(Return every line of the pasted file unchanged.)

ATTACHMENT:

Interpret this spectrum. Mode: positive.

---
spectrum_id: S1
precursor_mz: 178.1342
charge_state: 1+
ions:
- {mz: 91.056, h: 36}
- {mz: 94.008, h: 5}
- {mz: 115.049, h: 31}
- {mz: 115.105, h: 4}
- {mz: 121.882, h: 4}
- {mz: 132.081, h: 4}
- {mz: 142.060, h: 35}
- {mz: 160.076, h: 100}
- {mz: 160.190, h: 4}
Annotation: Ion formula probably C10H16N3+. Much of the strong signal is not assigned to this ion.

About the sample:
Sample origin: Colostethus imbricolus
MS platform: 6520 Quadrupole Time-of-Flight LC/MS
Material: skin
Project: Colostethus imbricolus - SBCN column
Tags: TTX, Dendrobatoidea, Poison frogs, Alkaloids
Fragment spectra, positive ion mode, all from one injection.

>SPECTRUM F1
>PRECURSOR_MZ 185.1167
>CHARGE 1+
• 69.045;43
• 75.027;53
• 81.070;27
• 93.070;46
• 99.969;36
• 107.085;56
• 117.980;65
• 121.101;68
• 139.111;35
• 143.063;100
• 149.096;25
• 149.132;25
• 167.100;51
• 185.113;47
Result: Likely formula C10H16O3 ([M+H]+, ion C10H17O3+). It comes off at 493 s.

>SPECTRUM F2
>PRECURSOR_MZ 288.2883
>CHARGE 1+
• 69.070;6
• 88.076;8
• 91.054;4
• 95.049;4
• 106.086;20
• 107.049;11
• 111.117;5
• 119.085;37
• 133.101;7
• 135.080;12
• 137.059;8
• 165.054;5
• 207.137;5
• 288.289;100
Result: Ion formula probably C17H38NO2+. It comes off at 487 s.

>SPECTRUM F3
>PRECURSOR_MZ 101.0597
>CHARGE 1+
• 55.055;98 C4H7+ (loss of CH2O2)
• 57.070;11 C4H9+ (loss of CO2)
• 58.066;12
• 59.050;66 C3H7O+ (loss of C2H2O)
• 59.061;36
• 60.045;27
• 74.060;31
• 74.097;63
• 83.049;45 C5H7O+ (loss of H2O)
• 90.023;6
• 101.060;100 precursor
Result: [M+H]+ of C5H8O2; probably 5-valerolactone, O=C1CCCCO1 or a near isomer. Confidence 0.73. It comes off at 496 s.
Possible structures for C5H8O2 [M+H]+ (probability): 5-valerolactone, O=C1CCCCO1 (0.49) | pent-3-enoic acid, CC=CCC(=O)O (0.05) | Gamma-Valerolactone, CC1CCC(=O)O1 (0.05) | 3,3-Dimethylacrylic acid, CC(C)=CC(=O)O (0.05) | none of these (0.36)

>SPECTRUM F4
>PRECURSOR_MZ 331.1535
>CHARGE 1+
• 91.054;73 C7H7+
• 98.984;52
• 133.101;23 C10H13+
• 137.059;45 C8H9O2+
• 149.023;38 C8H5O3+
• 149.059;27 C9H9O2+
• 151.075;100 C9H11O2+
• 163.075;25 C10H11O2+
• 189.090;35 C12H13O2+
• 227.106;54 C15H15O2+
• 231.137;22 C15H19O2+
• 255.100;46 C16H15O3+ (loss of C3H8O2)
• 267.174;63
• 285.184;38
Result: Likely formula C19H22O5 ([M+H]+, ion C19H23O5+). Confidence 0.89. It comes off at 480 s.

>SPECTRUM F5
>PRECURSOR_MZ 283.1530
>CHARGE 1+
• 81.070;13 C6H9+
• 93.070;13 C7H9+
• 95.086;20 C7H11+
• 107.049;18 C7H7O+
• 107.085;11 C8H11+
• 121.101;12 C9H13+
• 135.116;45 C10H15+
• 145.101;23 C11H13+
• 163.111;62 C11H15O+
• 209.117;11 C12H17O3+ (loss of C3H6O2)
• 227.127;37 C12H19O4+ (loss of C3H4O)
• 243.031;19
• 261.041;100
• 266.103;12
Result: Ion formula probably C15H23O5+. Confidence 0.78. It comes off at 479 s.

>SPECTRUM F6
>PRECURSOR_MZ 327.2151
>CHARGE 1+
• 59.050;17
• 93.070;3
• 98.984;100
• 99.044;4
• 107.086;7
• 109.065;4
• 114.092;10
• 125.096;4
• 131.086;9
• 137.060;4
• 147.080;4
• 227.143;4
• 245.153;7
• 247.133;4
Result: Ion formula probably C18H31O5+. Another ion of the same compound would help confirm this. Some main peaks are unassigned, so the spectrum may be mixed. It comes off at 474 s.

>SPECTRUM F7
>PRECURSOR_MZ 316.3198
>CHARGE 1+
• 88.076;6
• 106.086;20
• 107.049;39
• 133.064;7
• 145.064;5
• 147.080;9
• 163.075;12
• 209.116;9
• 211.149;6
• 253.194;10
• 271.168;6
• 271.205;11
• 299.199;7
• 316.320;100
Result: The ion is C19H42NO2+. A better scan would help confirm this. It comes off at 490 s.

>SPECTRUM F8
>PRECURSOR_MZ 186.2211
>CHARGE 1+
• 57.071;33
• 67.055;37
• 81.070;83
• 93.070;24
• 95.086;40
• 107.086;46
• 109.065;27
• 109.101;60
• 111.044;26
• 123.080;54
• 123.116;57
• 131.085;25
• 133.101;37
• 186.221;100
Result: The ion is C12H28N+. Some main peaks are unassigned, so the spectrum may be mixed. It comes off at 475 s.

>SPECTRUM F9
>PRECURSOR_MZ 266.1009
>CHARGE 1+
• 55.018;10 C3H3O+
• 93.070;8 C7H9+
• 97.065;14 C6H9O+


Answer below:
Interpret this spectrum. Mode: positive.

---
spectrum_id: S1
precursor_mz: 178.1342
charge_state: 1+
ions:
- {mz: 91.056, h: 36}
- {mz: 94.008, h: 5}
- {mz: 115.049, h: 31}
- {mz: 115.105, h: 4}
- {mz: 121.882, h: 4}
- {mz: 132.081, h: 4}
- {mz: 142.060, h: 35}
- {mz: 160.076, h: 100}
- {mz: 160.190, h: 4}
Annotation: Ion formula probably C10H16N3+. Much of the strong signal is not assigned to this ion.

About the sample:
Sample origin: Colostethus imbricolus
MS platform: 6520 Quadrupole Time-of-Flight LC/MS
Material: skin
Project: Colostethus imbricolus - SBCN column
Tags: TTX, Dendrobatoidea, Poison frogs, Alkaloids
Fragment spectra, positive ion mode, all from one injection.

>SPECTRUM F1
>PRECURSOR_MZ 185.1167
>CHARGE 1+
• 69.045;43
• 75.027;53
• 81.070;27
• 93.070;46
• 99.969;36
• 107.085;56
• 117.980;65
• 121.101;68
• 139.111;35
• 143.063;100
• 149.096;25
• 149.132;25
• 167.100;51
• 185.113;47
Result: Likely formula C10H16O3 ([M+H]+, ion C10H17O3+). It comes off at 493 s.

>SPECTRUM F2
>PRECURSOR_MZ 288.2883
>CHARGE 1+
• 69.070;6
• 88.076;8
• 91.054;4
• 95.049;4
• 106.086;20
• 107.049;11
• 111.117;5
• 119.085;37
• 133.101;7
• 135.080;12
• 137.059;8
• 165.054;5
• 207.137;5
• 288.289;100
Result: Ion formula probably C17H38NO2+. It comes off at 487 s.

>SPECTRUM F3
>PRECURSOR_MZ 101.0597
>CHARGE 1+
• 55.055;98 C4H7+ (loss of CH2O2)
• 57.070;11 C4H9+ (loss of CO2)
• 58.066;12
• 59.050;66 C3H7O+ (loss of C2H2O)
• 59.061;36
• 60.045;27
• 74.060;31
• 74.097;63
• 83.049;45 C5H7O+ (loss of H2O)
• 90.023;6
• 101.060;100 precursor
Result: [M+H]+ of C5H8O2; probably 5-valerolactone, O=C1CCCCO1 or a near isomer. Confidence 0.73. It comes off at 496 s.
Possible structures for C5H8O2 [M+H]+ (probability): 5-valerolactone, O=C1CCCCO1 (0.49) | pent-3-enoic acid, CC=CCC(=O)O (0.05) | Gamma-Valerolactone, CC1CCC(=O)O1 (0.05) | 3,3-Dimethylacrylic acid, CC(C)=CC(=O)O (0.05) | none of these (0.36)

>SPECTRUM F4
>PRECURSOR_MZ 331.1535
>CHARGE 1+
• 91.054;73 C7H7+
• 98.984;52
• 133.101;23 C10H13+
• 137.059;45 C8H9O2+
• 149.023;38 C8H5O3+
• 149.059;27 C9H9O2+
• 151.075;100 C9H11O2+
• 163.075;25 C10H11O2+
• 189.090;35 C12H13O2+
• 227.106;54 C15H15O2+
• 231.137;22 C15H19O2+
• 255.100;46 C16H15O3+ (loss of C3H8O2)
• 267.174;63
• 285.184;38
Result: Likely formula C19H22O5 ([M+H]+, ion C19H23O5+). Confidence 0.89. It comes off at 480 s.

>SPECTRUM F5
>PRECURSOR_MZ 283.1530
>CHARGE 1+
• 81.070;13 C6H9+
• 93.070;13 C7H9+
• 95.086;20 C7H11+
• 107.049;18 C7H7O+
• 107.085;11 C8H11+
• 121.101;12 C9H13+
• 135.116;45 C10H15+
• 145.101;23 C11H13+
• 163.111;62 C11H15O+
• 209.117;11 C12H17O3+ (loss of C3H6O2)
• 227.127;37 C12H19O4+ (loss of C3H4O)
• 243.031;19
• 261.041;100
• 266.103;12
Result: Ion formula probably C15H23O5+. Confidence 0.78. It comes off at 479 s.

>SPECTRUM F6
>PRECURSOR_MZ 327.2151
>CHARGE 1+
• 59.050;17
• 93.070;3
• 98.984;100
• 99.044;4
• 107.086;7
• 109.065;4
• 114.092;10
• 125.096;4
• 131.086;9
• 137.060;4
• 147.080;4
• 227.143;4
• 245.153;7
• 247.133;4
Result: Ion formula probably C18H31O5+. Another ion of the same compound would help confirm this. Some main peaks are unassigned, so the spectrum may be mixed. It comes off at 474 s.

>SPECTRUM F7
>PRECURSOR_MZ 316.3198
>CHARGE 1+
• 88.076;6
• 106.086;20
• 107.049;39
• 133.064;7
• 145.064;5
• 147.080;9
• 163.075;12
• 209.116;9
• 211.149;6
• 253.194;10
• 271.168;6
• 271.205;11
• 299.199;7
• 316.320;100
Result: The ion is C19H42NO2+. A better scan would help confirm this. It comes off at 490 s.

>SPECTRUM F8
>PRECURSOR_MZ 186.2211
>CHARGE 1+
• 57.071;33
• 67.055;37
• 81.070;83
• 93.070;24
• 95.086;40
• 107.086;46
• 109.065;27
• 109.101;60
• 111.044;26
• 123.080;54
• 123.116;57
• 131.085;25
• 133.101;37
• 186.221;100
Result: The ion is C12H28N+. Some main peaks are unassigned, so the spectrum may be mixed. It comes off at 475 s.

>SPECTRUM F9
>PRECURSOR_MZ 266.1009
>CHARGE 1+
• 55.018;10 C3H3O+
• 93.070;8 C7H9+
• 97.065;14 C6H9O+